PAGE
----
At this moment in time many investors are sitting on the sidelines watching the Scottish independence situation develop. On one hand we have UK government adamant that the 2014 independence referendum was a “once-in-a-lifetime” event while the Scottish government is using the recent Brexit vote as a potential reason to call another independence referendum. So, just over 24 months after the last referendum the Scottish economy is being held to ransom and property prices are starting to suffer.
There may be some interesting buying opportunities for those looking towards Scottish property with the likes of Edinburgh acutely impacted by economic and political issues. As if the politicians have not learned their lessons from 2014, with another referendum hovering above the economy it seems that some businesses are now starting to hold back on future investment. This is starting to have an impact on property prices but at the end of the day what does the future really hold for Scotland?
No support for independence
While the yes voters have been very vocal in relation to another referendum for independence the fact remains that a relatively small majority would still vote in favour of remaining part of the UK. This is despite the fact that Scotland voted in favour of remaining part of the European Union in the recent UK Brexit vote. As we have seen in the UK, headlines are starting to impact sentiment in Scotland and savvy investors on the sidelines are waiting with bated breath for their next buying opportunity.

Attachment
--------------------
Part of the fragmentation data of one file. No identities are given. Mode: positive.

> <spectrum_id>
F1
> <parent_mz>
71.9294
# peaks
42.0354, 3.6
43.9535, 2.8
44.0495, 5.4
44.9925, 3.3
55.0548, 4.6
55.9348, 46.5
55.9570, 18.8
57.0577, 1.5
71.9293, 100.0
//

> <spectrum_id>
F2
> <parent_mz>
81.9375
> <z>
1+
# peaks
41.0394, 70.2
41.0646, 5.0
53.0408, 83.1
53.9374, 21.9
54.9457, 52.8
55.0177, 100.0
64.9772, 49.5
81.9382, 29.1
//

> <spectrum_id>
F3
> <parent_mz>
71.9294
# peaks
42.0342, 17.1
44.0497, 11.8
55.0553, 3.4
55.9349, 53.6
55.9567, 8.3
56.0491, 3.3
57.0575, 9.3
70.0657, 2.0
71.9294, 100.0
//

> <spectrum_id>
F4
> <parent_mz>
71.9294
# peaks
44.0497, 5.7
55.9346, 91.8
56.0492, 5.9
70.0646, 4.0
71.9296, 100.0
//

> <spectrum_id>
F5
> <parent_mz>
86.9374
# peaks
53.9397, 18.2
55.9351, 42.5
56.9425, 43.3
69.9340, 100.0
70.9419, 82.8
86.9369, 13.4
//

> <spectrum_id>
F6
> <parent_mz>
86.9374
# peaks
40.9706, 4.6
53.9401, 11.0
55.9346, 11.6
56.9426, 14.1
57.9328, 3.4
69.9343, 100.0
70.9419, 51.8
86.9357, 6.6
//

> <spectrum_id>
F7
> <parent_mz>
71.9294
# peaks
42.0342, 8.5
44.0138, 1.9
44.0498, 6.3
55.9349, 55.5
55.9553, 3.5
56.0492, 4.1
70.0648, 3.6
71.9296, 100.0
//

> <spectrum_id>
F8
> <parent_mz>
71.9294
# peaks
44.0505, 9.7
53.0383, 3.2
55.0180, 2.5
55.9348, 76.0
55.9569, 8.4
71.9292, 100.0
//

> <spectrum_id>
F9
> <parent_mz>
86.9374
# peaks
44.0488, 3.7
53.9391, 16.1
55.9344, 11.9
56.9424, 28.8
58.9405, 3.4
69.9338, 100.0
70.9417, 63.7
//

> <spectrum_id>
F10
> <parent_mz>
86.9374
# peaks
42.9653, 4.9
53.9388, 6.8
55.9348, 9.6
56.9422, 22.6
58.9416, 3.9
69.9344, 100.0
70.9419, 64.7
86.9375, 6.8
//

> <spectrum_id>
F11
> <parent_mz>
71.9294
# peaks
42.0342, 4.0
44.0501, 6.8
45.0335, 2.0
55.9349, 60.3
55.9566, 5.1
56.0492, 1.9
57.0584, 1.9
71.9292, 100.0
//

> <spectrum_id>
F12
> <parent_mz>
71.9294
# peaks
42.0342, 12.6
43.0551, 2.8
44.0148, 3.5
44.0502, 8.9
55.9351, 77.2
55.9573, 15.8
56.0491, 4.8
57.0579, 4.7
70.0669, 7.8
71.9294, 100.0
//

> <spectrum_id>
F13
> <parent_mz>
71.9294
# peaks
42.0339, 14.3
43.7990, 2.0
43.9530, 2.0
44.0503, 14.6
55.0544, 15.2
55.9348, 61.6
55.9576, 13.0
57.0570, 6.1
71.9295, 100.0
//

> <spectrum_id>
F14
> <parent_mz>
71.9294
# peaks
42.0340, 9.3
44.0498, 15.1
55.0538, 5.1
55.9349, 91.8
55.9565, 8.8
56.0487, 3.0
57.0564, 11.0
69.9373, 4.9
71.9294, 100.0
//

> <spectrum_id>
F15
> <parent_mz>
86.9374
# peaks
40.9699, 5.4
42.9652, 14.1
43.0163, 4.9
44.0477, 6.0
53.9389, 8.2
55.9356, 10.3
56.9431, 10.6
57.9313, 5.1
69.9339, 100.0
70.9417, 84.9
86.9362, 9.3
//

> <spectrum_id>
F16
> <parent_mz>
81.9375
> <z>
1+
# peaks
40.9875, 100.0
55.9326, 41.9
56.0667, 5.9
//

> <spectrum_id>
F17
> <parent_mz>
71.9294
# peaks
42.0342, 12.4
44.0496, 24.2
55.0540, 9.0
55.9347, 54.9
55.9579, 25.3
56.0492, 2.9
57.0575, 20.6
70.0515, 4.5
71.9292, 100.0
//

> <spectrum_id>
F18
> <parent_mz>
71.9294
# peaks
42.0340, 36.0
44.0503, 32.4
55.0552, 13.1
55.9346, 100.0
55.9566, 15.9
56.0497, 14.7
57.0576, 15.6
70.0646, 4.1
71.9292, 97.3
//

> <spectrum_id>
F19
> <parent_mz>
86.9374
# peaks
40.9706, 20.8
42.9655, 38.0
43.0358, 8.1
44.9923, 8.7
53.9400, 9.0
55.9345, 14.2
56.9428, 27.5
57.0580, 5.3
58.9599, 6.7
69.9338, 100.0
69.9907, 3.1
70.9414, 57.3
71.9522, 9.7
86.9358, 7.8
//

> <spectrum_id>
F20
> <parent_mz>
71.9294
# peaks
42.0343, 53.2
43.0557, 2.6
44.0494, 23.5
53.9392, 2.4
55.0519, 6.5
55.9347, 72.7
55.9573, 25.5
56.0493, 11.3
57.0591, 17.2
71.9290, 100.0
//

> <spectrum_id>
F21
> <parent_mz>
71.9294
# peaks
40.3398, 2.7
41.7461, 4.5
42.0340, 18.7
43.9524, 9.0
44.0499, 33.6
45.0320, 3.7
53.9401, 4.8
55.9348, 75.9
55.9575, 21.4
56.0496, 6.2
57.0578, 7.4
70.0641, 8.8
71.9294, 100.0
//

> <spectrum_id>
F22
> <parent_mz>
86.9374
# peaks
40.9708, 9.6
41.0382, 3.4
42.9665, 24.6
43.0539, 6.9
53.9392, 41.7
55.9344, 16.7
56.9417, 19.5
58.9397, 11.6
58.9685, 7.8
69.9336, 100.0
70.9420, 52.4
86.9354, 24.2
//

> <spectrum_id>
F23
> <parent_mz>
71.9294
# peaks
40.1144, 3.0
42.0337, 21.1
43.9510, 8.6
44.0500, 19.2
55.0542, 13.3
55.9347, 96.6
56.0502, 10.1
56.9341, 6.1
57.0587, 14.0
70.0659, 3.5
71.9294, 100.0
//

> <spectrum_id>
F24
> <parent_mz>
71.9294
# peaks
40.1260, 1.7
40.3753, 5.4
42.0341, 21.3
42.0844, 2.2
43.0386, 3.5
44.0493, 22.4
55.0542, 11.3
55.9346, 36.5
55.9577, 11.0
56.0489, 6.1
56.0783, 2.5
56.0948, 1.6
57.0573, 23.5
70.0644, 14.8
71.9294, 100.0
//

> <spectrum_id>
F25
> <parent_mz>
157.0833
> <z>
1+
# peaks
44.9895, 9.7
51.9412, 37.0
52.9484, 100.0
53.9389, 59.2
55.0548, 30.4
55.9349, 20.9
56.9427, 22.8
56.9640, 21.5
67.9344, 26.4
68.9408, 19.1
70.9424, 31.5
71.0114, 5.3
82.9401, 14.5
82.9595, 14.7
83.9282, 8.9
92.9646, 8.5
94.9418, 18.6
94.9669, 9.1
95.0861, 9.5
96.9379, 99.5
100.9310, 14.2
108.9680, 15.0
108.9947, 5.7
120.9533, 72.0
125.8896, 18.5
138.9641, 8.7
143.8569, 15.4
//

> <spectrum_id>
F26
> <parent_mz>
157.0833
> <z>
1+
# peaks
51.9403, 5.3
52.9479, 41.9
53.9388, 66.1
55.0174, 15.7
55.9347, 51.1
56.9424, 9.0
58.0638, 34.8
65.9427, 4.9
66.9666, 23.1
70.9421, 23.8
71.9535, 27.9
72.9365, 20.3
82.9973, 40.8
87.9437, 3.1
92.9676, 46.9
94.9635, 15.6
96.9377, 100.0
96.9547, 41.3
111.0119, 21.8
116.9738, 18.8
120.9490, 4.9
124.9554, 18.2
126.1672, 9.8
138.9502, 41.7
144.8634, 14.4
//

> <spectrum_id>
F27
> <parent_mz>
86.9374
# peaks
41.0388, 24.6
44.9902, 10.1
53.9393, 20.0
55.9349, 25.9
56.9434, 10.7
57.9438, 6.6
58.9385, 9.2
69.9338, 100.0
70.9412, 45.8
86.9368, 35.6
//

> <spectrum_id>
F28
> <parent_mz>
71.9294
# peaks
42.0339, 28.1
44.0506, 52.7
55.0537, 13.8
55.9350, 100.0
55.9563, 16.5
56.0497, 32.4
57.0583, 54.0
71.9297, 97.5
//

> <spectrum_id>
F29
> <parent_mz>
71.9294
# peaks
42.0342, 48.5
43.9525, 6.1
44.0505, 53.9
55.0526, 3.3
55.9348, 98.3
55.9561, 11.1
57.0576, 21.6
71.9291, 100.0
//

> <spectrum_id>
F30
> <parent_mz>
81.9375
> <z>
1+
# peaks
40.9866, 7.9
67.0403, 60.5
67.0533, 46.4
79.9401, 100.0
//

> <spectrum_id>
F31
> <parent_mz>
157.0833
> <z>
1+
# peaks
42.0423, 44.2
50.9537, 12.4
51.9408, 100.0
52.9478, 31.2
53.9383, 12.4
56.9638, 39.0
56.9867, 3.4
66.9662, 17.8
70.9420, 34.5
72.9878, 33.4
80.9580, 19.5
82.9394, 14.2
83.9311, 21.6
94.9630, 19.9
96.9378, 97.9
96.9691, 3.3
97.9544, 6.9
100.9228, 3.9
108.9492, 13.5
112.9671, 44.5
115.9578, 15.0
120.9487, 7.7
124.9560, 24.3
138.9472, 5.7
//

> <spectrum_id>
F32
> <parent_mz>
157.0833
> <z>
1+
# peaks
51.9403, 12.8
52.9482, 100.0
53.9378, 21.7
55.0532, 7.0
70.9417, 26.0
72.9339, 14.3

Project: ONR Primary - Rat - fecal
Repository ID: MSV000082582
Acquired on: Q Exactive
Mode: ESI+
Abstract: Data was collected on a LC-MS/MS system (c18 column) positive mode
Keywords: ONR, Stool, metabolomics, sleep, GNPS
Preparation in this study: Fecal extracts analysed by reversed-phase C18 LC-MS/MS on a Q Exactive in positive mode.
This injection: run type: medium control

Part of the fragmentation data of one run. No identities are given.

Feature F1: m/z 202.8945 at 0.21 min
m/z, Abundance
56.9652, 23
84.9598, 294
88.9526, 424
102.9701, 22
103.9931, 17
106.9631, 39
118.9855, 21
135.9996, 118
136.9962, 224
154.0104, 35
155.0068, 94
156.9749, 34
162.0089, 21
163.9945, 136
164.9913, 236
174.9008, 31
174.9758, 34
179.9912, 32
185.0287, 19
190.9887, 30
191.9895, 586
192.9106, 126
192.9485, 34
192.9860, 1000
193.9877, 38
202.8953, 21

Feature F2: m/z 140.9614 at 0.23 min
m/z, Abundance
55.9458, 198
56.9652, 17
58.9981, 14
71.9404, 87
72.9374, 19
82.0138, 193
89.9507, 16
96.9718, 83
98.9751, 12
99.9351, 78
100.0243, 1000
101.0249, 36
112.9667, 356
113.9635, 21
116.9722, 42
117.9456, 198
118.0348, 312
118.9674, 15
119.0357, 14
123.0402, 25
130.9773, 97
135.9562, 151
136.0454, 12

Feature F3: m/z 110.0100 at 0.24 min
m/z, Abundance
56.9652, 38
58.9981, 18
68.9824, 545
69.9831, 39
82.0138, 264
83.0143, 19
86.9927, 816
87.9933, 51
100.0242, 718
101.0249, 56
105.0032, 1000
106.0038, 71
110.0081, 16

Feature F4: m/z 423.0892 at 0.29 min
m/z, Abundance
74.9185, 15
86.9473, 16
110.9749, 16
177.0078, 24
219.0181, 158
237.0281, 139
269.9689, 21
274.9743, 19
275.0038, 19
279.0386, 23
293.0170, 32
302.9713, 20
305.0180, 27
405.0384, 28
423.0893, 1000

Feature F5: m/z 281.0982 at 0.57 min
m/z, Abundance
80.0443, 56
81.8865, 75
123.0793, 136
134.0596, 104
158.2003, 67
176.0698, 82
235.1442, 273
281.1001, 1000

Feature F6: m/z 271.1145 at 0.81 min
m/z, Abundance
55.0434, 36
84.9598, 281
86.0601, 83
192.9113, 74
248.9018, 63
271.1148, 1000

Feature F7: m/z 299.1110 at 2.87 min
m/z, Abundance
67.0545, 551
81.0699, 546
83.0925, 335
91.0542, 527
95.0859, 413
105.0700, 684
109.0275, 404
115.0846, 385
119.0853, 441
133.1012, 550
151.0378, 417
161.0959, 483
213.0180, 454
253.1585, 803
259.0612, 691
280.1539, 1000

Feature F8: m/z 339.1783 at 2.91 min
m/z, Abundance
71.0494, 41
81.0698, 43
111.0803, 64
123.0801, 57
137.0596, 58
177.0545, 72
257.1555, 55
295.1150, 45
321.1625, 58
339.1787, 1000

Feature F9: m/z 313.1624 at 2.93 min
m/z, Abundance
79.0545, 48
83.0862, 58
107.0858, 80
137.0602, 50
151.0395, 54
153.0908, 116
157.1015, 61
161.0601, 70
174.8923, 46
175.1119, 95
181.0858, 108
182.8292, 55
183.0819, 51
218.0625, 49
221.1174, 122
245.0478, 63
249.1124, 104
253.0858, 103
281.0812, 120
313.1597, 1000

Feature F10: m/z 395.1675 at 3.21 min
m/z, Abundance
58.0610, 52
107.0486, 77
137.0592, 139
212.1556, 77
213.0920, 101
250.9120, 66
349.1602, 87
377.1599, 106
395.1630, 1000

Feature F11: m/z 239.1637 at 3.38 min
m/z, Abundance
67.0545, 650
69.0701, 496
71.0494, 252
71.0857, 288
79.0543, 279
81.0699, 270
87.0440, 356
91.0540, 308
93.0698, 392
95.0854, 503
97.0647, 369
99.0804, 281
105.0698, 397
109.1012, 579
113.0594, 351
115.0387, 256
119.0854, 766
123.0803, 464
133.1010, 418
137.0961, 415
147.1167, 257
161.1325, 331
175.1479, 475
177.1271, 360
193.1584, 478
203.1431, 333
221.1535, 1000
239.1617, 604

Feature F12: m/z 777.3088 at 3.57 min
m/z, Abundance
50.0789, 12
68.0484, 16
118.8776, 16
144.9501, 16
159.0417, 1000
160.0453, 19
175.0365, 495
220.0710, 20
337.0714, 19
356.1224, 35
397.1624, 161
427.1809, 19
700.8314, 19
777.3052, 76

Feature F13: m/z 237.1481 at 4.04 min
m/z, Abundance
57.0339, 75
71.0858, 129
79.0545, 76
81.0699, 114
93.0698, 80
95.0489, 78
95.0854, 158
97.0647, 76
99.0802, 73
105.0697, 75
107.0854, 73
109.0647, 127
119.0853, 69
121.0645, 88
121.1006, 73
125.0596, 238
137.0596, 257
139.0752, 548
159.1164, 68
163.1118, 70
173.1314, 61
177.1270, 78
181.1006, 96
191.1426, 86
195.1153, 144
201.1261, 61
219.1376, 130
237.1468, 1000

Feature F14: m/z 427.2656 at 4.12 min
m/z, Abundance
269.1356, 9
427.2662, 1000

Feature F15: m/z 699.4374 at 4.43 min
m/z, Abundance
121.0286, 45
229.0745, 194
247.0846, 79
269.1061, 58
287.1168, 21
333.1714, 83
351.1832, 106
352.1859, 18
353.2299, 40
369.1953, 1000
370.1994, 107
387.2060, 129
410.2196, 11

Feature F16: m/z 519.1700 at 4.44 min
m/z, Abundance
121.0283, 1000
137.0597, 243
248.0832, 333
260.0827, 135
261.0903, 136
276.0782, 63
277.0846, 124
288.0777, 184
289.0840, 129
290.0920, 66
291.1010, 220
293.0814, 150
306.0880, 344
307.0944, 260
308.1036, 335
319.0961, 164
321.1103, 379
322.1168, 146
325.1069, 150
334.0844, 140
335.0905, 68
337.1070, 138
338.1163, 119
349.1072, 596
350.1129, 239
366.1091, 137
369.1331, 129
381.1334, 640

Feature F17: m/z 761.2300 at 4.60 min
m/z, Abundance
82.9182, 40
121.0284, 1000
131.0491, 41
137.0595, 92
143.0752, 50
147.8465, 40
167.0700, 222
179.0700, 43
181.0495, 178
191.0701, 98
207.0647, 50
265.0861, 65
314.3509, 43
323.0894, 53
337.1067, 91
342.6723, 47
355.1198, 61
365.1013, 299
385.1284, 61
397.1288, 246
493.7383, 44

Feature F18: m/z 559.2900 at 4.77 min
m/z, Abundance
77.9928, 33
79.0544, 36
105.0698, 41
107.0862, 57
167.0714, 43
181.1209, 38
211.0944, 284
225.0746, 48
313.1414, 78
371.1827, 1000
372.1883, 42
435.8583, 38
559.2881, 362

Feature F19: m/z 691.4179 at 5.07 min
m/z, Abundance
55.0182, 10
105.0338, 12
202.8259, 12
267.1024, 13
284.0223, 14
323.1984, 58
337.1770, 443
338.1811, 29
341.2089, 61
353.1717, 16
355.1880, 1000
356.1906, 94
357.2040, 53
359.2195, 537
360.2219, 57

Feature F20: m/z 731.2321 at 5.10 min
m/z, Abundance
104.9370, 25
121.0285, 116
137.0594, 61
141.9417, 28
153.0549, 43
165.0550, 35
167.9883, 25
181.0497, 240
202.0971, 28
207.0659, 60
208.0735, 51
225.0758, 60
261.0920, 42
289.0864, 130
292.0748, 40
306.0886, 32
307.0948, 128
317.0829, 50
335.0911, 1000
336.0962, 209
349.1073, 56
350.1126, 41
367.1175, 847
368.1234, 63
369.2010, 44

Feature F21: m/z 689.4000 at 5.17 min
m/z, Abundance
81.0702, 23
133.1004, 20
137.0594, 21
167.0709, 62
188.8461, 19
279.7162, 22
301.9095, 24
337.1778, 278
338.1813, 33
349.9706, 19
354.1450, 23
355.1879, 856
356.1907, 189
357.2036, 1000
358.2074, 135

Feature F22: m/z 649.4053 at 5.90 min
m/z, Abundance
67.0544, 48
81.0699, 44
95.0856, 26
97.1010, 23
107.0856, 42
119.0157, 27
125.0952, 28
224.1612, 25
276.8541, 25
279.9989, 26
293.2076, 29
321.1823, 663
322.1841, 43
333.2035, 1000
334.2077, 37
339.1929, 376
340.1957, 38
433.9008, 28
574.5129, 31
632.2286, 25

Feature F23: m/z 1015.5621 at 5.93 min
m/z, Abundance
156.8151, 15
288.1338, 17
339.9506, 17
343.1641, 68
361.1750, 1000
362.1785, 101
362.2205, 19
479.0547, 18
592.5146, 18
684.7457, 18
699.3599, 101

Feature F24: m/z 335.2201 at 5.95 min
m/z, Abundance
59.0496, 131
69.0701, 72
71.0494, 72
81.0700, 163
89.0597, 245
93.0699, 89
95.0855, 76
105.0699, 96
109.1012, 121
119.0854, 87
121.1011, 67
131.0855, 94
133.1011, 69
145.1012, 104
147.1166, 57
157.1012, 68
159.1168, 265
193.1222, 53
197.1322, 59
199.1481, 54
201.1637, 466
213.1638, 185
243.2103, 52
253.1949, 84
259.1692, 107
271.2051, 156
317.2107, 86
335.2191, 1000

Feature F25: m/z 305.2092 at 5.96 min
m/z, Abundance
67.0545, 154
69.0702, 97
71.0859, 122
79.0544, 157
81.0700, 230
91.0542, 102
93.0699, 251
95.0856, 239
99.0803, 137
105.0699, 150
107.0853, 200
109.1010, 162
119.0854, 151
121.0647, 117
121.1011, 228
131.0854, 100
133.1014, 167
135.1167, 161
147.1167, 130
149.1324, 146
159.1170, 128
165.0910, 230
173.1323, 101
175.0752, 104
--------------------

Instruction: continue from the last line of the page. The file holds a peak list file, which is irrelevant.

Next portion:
It was also interesting to see that over the last few days the likes of Royal Bank of Scotland have suggested that an independent Scotland would not house the company’s head office. Indeed there is talk that the Royal Bank of Scotland will be moved lock stock and barrel to either England or Germany depending upon the U.K.’s future relationship with the European Union. Again, this uncertainty is not good for the general wealth of Scotland and political focus upon independence, Brexit and other non-economic issues does not help in the short term.
The currency issue is yet another red herring because if Scotland leaves the UK (and joins the European Union) then it will need to adopt the euro and if it remains part of the UK it will obviously use sterling. Talk of a Scottish pound is premature in the extreme and again while causing concern and confusion amongst investors could prompt yet another buying opportunity for those with a longer investment horizon.
The price of oil has collapsed over the last two years and indeed after a recent partial recovery is again under pressure. This has had a major short-term impact upon property prices in areas such as Aberdeen which is heavily dependent upon the oil industry. It is debatable as to whether oil will ever recover to in excess of $100 per barrel but ever-growing scepticism could yet create more buying opportunities in Aberdeen and the surrounding areas.
Savvy investors with one eye on Scottish property will be looking longer term to a time when the political upheaval and name-calling has ended. Scotland will eventually be either part of the European Union or part of the UK union with significant financial support. So, there is a growing belief that perhaps a short-term weakness in demand for Scottish property could turn out to be a godsend for those able to look beyond the short term bickering and confusion.